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Digital Media, Voice and Power

The digital transformations taking place across the African continent pose an urgent need for fresh thinking about the nature and distribution of power. The world appears to be in the midst of a rapid and profound transformation with the growing scale and speed of data production and information circulation that comes with digital media. More people can contribute to and access more information through personalised communication devices. Equally these same technologies also invoke apprehension with the apparent ease with which they can be employed by the economically and politically powerful for mass surveillance, and voter and consumer manipulation. 

We are faced with a dizzying array of contradictory possibilities about the implications for voice and power within an increasingly digital age. Are we seeing the realization of an increasingly open and unpredictable public sphere, with greater opportunities for people to protest and engage in political decision-making? Is this growth in communications and data conversely fostering greater political apathy? Does the growing amount of information accessible, and the ease of communication, represent new loci of political power and control, tied to control over the development and use of networked communication and digital data?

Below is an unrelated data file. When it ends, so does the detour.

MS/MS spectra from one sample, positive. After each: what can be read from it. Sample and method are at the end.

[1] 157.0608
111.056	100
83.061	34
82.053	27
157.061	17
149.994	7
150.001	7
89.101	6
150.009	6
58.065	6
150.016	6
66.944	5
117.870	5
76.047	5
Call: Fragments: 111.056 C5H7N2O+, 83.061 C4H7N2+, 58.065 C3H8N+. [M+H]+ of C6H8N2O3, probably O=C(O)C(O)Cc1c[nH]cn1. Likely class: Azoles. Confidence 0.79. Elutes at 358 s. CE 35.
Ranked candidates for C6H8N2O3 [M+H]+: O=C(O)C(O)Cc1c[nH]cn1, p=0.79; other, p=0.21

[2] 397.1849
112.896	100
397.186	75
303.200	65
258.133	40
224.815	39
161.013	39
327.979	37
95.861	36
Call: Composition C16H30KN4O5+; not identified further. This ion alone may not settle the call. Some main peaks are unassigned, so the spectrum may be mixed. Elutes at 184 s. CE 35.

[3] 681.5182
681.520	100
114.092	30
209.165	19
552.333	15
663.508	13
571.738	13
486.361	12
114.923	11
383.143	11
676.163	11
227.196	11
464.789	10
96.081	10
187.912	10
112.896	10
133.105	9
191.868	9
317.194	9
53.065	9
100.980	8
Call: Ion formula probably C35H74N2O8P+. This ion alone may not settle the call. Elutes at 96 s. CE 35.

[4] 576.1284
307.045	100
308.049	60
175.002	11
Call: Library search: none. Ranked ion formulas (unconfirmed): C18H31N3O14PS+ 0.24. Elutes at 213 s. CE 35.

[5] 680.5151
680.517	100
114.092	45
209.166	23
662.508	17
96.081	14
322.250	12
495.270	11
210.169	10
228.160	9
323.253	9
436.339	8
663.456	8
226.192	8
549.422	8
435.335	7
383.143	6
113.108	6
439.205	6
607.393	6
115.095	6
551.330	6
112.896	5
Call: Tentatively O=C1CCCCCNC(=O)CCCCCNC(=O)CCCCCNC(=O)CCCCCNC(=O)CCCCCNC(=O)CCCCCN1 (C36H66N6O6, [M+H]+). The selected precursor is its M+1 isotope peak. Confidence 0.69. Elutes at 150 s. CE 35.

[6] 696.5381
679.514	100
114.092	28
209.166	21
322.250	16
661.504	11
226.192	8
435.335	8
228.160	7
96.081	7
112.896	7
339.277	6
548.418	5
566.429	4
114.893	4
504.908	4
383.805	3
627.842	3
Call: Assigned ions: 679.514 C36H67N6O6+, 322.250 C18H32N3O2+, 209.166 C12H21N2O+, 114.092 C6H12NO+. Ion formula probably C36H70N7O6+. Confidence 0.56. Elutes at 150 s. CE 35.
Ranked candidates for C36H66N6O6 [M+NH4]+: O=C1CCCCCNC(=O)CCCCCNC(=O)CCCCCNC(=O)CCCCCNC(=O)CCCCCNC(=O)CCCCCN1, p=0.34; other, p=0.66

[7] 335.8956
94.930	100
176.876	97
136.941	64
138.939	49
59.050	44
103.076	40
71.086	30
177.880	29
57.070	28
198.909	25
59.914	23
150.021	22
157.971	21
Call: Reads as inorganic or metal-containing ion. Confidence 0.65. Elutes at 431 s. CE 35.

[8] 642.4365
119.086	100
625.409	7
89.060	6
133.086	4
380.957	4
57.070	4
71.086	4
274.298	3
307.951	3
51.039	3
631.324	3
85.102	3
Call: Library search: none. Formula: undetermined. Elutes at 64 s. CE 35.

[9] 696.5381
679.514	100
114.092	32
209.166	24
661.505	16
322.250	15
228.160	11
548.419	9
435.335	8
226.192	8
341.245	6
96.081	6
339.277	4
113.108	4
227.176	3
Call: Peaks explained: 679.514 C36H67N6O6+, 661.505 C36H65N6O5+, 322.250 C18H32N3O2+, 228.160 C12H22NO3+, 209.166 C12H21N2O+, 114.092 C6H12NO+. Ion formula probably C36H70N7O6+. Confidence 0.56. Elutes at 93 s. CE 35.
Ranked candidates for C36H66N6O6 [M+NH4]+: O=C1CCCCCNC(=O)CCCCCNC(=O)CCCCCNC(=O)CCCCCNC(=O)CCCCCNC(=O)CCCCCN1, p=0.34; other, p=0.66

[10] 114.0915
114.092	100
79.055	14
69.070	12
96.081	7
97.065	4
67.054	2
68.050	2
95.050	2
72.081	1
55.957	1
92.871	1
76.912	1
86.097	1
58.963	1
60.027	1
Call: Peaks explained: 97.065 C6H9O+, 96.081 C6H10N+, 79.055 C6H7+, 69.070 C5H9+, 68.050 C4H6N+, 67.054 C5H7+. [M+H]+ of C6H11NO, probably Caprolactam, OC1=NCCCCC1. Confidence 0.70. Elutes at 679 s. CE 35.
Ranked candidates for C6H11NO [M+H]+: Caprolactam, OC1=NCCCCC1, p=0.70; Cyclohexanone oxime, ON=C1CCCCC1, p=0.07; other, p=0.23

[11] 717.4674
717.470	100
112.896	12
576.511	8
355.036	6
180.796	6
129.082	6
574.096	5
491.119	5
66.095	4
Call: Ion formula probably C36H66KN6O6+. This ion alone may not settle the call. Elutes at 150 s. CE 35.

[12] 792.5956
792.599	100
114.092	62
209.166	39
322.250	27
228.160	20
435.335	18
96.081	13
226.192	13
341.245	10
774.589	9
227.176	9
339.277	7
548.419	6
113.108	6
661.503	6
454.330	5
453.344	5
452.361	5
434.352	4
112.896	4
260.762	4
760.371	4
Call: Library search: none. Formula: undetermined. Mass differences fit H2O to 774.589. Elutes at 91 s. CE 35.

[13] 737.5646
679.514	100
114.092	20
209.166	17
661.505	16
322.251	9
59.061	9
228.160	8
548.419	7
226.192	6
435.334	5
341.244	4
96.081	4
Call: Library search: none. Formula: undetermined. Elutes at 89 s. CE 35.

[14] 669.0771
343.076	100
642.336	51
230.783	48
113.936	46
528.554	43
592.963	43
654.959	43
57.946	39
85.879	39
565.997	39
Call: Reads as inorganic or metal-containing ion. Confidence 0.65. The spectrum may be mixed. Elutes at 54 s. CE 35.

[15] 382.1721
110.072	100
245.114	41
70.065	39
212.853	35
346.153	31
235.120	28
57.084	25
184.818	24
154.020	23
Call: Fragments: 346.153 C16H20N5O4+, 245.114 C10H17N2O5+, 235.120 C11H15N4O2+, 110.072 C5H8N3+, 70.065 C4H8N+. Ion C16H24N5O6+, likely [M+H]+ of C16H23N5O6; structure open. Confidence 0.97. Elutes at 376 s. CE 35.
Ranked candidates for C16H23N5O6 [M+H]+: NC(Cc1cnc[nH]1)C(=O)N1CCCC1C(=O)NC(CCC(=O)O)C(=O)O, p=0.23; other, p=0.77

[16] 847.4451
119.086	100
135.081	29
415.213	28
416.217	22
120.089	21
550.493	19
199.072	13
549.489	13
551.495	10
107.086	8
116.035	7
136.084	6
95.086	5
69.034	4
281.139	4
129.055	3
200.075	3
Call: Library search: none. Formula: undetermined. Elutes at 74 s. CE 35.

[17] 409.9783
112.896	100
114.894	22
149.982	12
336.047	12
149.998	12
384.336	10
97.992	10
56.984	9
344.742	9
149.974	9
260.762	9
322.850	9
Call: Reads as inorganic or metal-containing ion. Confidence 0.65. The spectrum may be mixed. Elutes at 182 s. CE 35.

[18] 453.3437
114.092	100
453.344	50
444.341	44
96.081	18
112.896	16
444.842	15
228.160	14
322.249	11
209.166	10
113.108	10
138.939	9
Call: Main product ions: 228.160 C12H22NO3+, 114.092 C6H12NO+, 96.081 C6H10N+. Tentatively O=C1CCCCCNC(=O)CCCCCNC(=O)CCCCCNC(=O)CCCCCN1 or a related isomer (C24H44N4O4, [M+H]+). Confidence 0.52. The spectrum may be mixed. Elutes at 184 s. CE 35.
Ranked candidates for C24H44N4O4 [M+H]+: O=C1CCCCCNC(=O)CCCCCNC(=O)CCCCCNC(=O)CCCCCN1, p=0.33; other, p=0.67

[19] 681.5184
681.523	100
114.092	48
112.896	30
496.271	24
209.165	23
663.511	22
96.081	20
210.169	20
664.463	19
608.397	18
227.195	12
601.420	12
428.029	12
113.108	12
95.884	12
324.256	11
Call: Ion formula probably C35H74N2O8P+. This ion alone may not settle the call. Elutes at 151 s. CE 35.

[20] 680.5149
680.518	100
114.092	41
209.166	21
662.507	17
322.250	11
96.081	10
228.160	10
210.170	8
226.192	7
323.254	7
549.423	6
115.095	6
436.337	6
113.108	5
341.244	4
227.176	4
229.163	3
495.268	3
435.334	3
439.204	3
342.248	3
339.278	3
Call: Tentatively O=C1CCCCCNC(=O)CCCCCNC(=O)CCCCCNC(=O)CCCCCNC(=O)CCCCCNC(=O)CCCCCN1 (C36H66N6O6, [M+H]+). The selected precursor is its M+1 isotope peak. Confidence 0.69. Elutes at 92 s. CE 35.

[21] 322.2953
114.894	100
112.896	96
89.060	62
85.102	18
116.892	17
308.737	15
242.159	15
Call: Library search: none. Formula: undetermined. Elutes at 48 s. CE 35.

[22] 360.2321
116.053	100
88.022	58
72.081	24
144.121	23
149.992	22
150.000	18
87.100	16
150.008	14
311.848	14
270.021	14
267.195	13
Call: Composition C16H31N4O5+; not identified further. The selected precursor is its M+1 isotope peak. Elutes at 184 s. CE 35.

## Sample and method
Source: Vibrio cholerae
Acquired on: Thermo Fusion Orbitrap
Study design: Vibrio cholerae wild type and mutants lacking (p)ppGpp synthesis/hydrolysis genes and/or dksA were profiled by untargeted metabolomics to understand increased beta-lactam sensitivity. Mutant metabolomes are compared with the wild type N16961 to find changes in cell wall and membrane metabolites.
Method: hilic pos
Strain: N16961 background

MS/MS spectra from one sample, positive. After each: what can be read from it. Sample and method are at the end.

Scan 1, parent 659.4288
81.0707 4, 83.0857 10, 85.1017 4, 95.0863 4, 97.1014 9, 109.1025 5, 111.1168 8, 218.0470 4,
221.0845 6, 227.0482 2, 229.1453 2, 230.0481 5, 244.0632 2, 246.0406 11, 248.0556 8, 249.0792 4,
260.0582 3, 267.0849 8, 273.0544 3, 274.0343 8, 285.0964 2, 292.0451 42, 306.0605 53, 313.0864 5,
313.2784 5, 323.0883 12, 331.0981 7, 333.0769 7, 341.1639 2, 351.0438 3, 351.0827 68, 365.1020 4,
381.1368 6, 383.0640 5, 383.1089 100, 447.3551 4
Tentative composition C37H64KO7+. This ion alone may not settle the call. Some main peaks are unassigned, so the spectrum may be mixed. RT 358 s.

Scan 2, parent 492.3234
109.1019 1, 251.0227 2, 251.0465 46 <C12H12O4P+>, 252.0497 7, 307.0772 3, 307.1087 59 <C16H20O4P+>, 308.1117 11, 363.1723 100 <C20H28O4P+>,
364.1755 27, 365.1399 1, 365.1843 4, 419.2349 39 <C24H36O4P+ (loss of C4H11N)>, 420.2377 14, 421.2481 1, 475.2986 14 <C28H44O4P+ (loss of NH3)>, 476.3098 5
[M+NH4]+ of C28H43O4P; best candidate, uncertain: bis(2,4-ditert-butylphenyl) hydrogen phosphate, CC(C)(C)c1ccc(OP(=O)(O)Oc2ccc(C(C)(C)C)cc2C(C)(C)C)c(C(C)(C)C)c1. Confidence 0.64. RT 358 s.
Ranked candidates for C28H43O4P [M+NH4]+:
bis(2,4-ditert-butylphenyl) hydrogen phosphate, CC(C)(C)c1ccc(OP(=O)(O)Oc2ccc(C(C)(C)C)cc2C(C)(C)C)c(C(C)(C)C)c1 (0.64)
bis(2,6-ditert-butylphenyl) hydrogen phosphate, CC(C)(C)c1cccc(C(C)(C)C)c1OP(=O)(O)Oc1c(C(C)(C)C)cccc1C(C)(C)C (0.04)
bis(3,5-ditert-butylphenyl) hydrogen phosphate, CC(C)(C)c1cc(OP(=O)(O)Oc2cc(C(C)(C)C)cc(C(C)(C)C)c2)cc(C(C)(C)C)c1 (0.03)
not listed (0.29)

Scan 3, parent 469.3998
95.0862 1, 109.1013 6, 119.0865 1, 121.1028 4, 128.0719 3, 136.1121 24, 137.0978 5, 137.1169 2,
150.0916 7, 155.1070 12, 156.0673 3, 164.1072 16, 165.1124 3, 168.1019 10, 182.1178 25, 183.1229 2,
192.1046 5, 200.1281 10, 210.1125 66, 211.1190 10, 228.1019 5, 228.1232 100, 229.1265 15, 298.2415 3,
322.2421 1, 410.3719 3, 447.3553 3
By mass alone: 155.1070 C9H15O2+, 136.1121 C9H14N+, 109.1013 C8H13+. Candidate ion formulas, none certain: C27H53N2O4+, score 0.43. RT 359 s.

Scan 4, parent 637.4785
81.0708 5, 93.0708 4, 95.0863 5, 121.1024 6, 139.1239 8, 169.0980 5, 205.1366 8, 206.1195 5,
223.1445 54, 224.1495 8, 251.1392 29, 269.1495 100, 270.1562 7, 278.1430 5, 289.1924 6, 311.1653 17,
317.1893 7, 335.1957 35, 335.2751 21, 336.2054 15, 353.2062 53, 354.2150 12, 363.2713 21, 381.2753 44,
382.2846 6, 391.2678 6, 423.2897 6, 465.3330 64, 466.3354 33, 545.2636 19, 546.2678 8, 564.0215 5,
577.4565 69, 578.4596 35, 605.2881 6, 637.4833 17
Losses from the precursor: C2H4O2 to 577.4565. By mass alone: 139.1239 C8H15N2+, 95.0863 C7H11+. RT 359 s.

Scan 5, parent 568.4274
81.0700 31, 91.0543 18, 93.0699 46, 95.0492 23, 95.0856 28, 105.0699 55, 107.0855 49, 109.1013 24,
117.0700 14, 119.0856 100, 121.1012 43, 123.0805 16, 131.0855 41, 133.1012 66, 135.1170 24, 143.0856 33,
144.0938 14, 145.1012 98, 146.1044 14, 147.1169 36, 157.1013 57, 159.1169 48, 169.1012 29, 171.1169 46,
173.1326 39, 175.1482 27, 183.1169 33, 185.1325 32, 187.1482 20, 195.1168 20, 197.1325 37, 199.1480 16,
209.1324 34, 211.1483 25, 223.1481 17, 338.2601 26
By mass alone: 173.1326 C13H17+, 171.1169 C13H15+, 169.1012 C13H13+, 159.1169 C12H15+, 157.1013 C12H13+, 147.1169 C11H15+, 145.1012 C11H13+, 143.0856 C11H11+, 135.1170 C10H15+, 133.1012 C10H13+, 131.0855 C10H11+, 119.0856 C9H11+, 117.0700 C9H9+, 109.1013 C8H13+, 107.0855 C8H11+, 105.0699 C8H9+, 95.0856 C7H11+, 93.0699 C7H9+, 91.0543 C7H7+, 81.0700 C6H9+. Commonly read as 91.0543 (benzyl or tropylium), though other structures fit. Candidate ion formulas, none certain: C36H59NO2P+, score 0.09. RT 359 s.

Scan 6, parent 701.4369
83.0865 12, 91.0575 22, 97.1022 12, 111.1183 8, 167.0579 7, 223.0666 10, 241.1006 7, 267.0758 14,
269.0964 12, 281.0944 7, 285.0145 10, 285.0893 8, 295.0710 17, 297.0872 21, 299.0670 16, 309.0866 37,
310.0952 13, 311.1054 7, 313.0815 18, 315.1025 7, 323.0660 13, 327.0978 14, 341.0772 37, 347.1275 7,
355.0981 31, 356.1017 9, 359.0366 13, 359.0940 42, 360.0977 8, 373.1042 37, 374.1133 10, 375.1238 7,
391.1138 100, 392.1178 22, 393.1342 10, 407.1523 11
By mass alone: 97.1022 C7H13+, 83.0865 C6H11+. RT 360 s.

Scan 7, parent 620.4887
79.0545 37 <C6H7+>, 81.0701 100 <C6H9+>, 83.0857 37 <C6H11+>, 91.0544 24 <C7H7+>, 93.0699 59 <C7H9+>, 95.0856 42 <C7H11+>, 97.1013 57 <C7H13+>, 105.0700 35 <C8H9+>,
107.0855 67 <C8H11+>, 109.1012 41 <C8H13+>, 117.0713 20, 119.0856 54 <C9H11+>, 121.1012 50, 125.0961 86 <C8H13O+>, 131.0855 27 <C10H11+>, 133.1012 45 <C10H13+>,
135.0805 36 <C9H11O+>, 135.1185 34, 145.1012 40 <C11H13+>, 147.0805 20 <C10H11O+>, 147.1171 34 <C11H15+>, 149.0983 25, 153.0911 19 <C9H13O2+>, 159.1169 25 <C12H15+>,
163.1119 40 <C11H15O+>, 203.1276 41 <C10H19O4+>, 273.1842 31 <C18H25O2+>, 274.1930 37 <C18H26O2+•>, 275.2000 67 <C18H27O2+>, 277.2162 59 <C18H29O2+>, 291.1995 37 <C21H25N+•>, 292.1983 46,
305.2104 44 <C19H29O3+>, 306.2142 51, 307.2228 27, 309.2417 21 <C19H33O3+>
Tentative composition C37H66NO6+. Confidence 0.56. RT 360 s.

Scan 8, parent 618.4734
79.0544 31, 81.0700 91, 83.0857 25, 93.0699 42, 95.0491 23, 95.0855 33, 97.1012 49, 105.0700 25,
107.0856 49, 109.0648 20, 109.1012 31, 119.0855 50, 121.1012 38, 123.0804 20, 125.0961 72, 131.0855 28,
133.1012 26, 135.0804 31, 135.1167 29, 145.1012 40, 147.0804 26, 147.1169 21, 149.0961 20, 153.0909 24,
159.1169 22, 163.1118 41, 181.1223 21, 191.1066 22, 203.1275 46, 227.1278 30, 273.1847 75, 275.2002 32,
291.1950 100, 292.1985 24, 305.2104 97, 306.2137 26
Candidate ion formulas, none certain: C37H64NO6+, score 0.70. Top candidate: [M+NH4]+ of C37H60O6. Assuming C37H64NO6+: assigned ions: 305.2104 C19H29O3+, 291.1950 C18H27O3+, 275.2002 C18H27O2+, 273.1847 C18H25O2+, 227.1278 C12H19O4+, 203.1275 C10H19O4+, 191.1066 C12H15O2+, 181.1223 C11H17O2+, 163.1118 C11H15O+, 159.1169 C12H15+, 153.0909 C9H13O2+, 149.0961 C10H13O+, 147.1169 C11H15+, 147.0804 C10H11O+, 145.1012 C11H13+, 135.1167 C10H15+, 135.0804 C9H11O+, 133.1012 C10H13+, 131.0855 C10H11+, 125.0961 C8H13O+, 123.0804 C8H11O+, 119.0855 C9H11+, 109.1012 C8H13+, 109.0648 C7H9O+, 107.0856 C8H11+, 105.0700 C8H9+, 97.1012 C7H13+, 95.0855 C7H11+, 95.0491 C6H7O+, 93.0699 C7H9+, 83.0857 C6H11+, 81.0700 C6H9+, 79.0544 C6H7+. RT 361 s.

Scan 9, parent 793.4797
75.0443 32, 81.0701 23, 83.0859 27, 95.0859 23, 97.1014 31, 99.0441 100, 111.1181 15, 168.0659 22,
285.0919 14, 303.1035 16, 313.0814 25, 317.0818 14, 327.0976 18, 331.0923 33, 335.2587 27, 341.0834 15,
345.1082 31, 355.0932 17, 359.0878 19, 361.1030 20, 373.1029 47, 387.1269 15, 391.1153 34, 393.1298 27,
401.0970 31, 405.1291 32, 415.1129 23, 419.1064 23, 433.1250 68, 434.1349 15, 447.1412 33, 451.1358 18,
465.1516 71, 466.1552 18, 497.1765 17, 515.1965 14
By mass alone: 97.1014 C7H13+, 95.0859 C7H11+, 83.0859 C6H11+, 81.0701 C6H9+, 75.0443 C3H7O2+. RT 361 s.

To address these fundamental and challenging questions about power and voice in a digital age, CGHR’s research approach in Digital Media, Voice and Poweris threefold:

  1. Historical, interrogating the relationship between communication, communication media and the distribution of power under the colonial and postcolonial state in Africa.
  2. Empirical, examining digital media and politics in everyday life, with a focus on the political implications of digitally-mediated publics
  3. Practical, looking at the application of digital media to development and practice, specifically in the design and evaluation of the sustainable development goals

The research is currently being headed up by CGHR Research Associate Dr Stephanie Diepeveen, in close collaboration with the Centre’s Co-Director, Dr Sharath Srinivasan. More information on Stephanie, and ongoing research and publications under the theme of DMVP can be found here.

Stephanie

Dr Stephanie Diepeveen, CGHR research associate